Jacquelyn Martin, Pool 
President Joe Biden delivers the State of the Union address to a joint session of Congress at the U.S. Capitol, Tuesday, Feb. 7, 2023, in Washington, as Vice President Kamala Harris and House Speaker Kevin McCarthy of Calif., listen.

Jacquelyn Martin, Pool President Joe Biden delivers the State of the Union address to a joint session of Congress at the U.S. Capitol, Tuesday, Feb. 7, 2023, in Washington, as Vice President Kamala Harris and House Speaker Kevin McCarthy of Calif., listen.

Biden says in State of Union that U.S. is ‘unbowed, unbroken’

Address comes as the nation struggles to make sense of confounding cross-currents at home and abroad.

  • By Zeke Miller and Seung Min Kim Associated Press
  • Tuesday, February 7, 2023 6:31pm
  • NewsNational News

This article has been moved in front of the Empire’s paywall.

WASHINGTON — President Joe Biden exhorted Republicans over and over Tuesday night to work with him to “finish the job” of rebuilding the economy and uniting the nation as he delivered a State of the Union address meant to reassure to a country beset by pessimism and fraught political divisions.

The backdrop for the annual address was markedly different from the previous two years, with a Republican speaker sitting expressionless behind Biden and GOP lawmakers in the audience preparing to scrutinize both his administration and his policies.

But Biden sought to portray a nation dramatically different in positive ways from the one he took charge of two years ago: from a reeling economy to one prosperous with new jobs; from an injured, pandemic-weary nation to one that has now opened up and a democracy that has survived its biggest test since the Civil War.

“The story of America is a story of progress and resilience. Of always moving forward. Of never giving up. A story that is unique among all nations,” Biden said. “We are the only country that has emerged from every crisis stronger than when we entered it. That is what we are doing again.”

He added: “We’re not finished yet by any stretch of the imagination.”

Biden sought to reassure the nation that his stewardship of the country has delivered results both at home and abroad, as he also set out to prove his fitness for a likely reelection bid.

But the challenges for Biden are many: economic uncertainty, a wearying war in Ukraine, growing tensions with China and more. And signs of the past trauma at the Capitol, most notably the Jan. 6, 2021 insurrection at the Capitol, was unavoidable, with a large fence encircling the complex as lawmakers and those in attendance faced tighter-than-usual security measures.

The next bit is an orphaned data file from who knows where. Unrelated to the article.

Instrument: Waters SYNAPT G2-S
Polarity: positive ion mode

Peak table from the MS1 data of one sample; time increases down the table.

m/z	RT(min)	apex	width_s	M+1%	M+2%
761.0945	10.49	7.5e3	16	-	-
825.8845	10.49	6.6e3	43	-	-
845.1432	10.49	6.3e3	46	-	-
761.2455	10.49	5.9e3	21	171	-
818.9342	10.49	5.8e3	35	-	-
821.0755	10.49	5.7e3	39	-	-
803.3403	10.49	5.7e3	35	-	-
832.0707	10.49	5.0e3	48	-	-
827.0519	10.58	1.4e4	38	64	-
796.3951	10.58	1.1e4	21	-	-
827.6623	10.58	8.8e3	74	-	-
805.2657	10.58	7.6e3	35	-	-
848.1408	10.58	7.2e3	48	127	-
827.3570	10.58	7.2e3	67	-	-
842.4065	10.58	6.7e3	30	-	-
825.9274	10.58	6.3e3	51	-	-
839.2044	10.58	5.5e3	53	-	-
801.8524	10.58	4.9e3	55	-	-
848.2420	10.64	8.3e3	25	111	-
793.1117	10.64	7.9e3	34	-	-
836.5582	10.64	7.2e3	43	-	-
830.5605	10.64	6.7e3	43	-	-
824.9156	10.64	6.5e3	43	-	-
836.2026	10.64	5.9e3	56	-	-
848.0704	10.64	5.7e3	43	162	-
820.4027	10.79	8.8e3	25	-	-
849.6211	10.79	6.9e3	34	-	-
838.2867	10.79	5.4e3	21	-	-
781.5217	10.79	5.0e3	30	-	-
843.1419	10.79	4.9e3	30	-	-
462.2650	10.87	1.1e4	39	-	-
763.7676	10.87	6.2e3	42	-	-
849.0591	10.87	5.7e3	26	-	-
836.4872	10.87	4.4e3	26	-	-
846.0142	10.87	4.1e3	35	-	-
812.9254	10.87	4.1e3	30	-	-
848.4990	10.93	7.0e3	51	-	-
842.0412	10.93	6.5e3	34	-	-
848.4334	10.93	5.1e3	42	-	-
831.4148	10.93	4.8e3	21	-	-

From the start, the partisan divisions were clear. Democrats — including Vice President Kamala Harris — jumped to applause as Biden began his speech. New Republican House Speaker Kevin McCarthy, though he had greeted the president warmly when he entered the chamber, stayed in his seat.

Rather than rolling out flashy policy proposals, the president set out to offer a reassuring assessment of the nation’s condition, declaring that two years after the Capitol attack, America’s democracy was “unbowed and unbroken.”

“The story of America is a story of progress and resilience,” he said, highlighting record job creation during his tenure as the country has emerged from the COVID-19 pandemic.

Biden also pointed to areas of bipartisan progress in his first two years in office, including on states’ vital infrastructure and high tech manufacturing. And he says, “There is no reason we can’t work together in this new Congress.”

“The people sent us a clear message. Fighting for the sake of fighting, power for the sake of power, conflict for the sake of conflict, gets us nowhere,” Biden said. “And that’s always been my vision for the country: to restore the soul of the nation, to rebuild the backbone of America — the middle class — to unite the country.”

“We’ve been sent here to finish the job!”

The president took to the House rostrum at a time when just a quarter of U.S. adults say things in the country are headed in the right direction, according to a new poll by The Associated Press-NORC Center for Public Affairs Research. About three-quarters say things are on the wrong track. And a majority of Democrats don’t want Biden to seek another term.

He sought to confront those sentiments head-on.

“You wonder whether a path even exists anymore for you and your children to get ahead without moving away, I get it,” Biden said. “That’s why we’re building an economy where no one is left behind. Jobs are coming back, pride is coming back because of the choices we made in the last two years.”

Arkansas Gov. Sarah Huckabee Sanders, who gained a national profile as Trump’s press secretary, was to deliver the Republican response to Biden’s speech.

She was to focus much of her remarks on social issues, including race in business and education and alleged big-tech censorship of conservatives.

“While you reap the consequences of their failures, the Biden administration seems more interested in woke fantasies than the hard reality Americans face every day,” she was to say, according to excerpts released by her office. “Most Americans simply want to live their lives in freedom and peace, but we are under attack in a left-wing culture war we didn’t start and never wanted to fight.”